Short-lived demonstrations leave injustices forgotten
March 1, 2017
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Everyone wants change. In this current political climate, the best solution seems to be the fastest one, but these are not the days of the Vietnam War and protests aren’t as effective as they once were. Often protests are only for short periods of time, leaving the subject of the protest forgotten. Protests are rarely organized and almost never all aligned with a specific goal. They are often organized simply by word of mouth and social media, and the anger simply fizzles out after the protest is over.
The problem with protests is that they don’t bring about change because people never truly act towards their goal; they just express their anger.
One of the major problems with protests is that they are short lived. Protests may be all over the news, but only for a day before they are forgotten by a majority of the population. Due to the ephemeral nature of these protesters, they are often not taken seriously and fail to bring about the change they were aiming for. Along with that, simply shouting in the streets isn’t enough action to amend the wrongs.
Public demonstrations is a short-term solution, and long-term solutions often mean long-term commitments. People have to see that you mean business and understand that you won’t back down if you want to be taken seriously. Whoever you’re trying to convince, be it politicians or just your boss, they have to see that you want something and won’t give up. They should see how meaningful it is to you. It’s easy to win the favor of the masses over social media, but it’s harder to get people who really care.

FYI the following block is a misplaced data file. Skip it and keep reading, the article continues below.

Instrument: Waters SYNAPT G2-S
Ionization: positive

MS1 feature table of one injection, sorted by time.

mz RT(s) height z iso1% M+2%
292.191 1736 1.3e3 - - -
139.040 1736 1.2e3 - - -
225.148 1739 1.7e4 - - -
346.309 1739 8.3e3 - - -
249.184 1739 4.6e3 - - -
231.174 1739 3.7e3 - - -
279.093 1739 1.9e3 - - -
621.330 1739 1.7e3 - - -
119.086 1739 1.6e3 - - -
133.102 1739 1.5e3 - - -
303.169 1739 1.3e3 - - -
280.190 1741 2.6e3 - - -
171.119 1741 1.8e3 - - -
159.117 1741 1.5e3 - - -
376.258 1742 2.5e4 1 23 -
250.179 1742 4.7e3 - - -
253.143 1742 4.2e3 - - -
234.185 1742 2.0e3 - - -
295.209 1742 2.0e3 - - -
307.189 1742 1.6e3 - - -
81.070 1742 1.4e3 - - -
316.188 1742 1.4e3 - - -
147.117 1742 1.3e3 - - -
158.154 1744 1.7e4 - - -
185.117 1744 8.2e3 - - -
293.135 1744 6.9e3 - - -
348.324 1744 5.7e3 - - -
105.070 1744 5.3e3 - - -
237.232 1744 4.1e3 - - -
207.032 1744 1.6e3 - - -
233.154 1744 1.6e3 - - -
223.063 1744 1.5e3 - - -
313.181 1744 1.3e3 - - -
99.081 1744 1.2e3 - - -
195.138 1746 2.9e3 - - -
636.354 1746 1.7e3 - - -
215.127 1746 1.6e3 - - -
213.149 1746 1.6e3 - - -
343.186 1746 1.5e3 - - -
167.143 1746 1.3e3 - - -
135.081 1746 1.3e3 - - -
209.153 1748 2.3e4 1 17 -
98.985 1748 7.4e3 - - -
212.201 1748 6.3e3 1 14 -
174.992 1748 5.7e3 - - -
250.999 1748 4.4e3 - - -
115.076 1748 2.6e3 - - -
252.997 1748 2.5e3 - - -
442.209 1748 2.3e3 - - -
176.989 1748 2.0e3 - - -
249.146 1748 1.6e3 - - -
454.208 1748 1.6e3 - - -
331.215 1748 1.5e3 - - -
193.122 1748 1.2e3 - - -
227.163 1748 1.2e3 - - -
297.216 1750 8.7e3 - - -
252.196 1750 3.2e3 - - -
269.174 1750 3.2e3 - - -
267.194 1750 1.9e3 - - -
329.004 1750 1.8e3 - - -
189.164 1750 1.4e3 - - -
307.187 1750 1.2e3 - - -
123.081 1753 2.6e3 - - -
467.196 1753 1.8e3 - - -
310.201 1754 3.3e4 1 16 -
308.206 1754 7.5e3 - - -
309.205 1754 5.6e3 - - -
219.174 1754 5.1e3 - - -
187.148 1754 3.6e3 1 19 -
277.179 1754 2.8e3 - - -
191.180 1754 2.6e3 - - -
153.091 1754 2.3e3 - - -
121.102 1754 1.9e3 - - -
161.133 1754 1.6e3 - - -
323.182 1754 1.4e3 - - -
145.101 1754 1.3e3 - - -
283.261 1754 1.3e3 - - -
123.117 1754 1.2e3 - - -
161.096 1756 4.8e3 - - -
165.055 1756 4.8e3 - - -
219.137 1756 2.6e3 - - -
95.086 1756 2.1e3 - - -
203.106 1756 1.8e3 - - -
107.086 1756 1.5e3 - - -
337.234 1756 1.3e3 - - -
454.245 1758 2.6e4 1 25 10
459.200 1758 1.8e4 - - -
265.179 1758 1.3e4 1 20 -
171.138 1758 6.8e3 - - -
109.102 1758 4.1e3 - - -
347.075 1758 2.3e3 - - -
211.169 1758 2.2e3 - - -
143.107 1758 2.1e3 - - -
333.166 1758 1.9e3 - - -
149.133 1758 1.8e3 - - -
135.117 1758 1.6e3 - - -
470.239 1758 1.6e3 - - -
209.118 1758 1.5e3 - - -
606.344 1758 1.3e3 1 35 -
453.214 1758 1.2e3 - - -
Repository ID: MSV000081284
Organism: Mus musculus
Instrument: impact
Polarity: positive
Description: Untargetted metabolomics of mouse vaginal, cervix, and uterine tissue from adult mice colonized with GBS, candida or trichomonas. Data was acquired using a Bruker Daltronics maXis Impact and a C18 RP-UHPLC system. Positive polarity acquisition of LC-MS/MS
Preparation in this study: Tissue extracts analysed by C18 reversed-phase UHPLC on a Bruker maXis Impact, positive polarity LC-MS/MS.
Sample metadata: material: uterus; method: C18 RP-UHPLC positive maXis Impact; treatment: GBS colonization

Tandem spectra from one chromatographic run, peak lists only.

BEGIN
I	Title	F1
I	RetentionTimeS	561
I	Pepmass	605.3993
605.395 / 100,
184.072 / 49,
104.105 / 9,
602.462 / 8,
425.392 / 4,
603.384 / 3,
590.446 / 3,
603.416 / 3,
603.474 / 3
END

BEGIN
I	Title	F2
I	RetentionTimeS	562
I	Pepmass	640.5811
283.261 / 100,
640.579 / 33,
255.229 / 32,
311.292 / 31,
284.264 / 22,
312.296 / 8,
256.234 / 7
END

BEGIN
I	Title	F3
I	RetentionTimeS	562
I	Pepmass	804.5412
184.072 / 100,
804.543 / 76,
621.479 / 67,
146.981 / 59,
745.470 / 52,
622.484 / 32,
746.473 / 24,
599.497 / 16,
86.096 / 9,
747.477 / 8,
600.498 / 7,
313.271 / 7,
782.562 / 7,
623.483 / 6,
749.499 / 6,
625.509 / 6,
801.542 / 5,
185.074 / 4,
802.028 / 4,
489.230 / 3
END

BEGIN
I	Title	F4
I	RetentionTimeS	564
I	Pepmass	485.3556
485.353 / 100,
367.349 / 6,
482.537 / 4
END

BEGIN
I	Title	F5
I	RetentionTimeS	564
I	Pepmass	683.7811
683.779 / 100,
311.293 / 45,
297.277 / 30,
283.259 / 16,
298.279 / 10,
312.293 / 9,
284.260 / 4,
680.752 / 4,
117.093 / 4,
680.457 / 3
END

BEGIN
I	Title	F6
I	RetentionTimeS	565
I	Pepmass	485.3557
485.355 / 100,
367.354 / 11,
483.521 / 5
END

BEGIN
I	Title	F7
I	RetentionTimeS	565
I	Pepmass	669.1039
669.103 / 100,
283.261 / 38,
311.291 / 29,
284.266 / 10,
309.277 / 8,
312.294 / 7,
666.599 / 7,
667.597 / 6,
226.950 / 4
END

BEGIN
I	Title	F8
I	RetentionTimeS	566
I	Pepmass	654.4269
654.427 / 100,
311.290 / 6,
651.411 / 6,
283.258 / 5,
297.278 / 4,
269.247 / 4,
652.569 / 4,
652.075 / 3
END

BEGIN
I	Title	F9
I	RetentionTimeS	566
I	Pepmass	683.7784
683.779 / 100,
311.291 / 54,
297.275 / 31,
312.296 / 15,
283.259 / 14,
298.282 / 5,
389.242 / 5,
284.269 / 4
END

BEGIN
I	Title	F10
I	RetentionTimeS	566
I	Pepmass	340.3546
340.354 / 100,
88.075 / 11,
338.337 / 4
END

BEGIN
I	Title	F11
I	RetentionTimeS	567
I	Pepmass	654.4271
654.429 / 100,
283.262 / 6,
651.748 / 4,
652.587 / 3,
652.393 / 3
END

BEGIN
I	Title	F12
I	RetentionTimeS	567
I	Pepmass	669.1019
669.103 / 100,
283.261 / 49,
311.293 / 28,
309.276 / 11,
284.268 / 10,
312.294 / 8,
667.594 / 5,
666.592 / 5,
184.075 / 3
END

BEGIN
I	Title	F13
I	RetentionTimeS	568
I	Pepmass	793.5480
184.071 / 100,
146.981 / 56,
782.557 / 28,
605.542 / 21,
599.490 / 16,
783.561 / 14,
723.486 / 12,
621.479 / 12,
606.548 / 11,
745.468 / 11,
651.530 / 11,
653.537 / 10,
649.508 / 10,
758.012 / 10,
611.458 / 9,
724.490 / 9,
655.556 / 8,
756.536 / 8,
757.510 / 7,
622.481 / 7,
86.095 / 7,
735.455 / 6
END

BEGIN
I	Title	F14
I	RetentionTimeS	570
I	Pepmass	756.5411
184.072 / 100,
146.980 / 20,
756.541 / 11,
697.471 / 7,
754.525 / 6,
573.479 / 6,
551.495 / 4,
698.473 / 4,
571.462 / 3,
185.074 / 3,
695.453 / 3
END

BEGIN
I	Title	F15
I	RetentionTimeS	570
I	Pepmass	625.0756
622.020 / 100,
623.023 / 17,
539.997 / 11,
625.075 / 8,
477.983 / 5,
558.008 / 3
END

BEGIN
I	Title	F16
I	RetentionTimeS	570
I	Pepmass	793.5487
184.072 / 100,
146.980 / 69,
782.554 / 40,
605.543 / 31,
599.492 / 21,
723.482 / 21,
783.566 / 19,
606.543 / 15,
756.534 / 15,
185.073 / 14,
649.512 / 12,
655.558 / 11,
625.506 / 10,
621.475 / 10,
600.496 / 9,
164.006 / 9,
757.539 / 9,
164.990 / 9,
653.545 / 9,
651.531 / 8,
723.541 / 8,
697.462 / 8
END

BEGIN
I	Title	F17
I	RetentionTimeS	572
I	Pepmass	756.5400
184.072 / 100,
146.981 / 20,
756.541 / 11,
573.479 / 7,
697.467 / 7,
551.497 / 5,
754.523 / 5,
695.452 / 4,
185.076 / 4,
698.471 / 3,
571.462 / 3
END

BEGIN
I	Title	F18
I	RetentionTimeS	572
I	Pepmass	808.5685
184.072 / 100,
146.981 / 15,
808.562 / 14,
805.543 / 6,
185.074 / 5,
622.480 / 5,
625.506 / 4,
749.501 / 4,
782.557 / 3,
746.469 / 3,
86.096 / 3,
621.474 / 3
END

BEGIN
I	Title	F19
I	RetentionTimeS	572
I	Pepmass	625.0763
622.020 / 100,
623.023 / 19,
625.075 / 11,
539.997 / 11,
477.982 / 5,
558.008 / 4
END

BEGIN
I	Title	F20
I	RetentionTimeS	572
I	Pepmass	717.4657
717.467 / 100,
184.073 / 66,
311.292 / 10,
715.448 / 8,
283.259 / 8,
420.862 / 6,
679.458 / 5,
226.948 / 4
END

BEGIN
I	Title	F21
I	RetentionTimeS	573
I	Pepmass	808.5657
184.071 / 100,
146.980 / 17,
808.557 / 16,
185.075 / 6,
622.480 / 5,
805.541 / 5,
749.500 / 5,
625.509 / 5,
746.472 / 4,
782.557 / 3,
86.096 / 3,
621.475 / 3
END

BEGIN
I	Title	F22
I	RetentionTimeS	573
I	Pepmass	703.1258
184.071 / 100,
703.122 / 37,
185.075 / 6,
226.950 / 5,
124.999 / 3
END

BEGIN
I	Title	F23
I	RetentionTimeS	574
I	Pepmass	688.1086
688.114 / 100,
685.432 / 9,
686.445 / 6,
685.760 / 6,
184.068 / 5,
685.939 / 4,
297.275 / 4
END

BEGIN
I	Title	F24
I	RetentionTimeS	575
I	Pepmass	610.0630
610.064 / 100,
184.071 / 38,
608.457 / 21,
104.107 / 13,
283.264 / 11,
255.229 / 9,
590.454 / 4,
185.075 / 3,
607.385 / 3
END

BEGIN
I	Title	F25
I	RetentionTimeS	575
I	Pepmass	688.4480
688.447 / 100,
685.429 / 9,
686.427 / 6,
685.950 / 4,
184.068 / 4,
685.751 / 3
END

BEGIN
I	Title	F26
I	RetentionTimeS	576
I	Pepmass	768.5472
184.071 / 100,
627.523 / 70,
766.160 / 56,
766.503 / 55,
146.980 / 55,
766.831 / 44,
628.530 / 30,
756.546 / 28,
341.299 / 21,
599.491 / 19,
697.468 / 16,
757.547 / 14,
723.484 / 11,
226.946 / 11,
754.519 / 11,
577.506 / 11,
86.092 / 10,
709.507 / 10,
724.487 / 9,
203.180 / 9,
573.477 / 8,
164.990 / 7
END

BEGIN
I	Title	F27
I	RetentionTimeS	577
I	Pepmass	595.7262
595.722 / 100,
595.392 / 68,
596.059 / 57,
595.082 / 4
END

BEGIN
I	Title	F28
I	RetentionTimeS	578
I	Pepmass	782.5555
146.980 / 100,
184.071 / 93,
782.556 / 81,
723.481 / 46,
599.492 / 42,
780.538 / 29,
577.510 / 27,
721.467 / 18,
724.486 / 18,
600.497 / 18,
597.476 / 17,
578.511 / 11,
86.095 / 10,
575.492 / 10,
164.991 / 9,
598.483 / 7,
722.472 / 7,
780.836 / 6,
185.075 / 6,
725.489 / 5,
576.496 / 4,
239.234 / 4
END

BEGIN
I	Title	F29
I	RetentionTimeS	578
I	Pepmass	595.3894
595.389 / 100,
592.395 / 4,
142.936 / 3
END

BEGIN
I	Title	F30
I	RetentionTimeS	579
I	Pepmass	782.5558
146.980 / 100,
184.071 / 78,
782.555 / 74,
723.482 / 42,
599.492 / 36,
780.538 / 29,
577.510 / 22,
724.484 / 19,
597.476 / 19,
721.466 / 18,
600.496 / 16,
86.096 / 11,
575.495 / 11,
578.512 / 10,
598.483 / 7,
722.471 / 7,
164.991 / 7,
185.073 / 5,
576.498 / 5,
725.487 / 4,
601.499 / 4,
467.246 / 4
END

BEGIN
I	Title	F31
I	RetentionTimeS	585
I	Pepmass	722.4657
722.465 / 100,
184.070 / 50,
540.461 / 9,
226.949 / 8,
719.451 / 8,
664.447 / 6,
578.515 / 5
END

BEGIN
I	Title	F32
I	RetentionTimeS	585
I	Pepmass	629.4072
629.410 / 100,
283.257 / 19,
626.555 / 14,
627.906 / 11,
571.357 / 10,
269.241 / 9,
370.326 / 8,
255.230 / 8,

According to the Atlantic, in a 2009 experiment by Anders Colding-Jørgensen of the University of Copenhagen, Colding-Jørgensen, created a Facebook group online protesting the demolition of the historic Stork Fountain in the Danish capital. Ten thousand people joined in the first week of the creation of the group, and after two weeks the group had 27,000 members, regardless of the fact that there was no plan to demolish the fountain. This just shows how “easy it was to create a relatively large group using social media.”
Creating uproar online or in real life is not the same as taking action. We are in a world where getting support is easy, but starting an initiative and taking action is hard. Protests can turn into just large-scale support without action or understanding to back up the emotions. To teens in high school, protests may seem like an excellent solution to rectify the injustices of the world, since they provide a way to make your voice heard, but shouting on the Internet or in the streets doesn’t often bring about the necessary change.
High schoolers are young and can fall prey to false information that can be spread during protests on social media or in real life. Though there are always things to be angry about, it is better calmly express your opinions rather than shouting.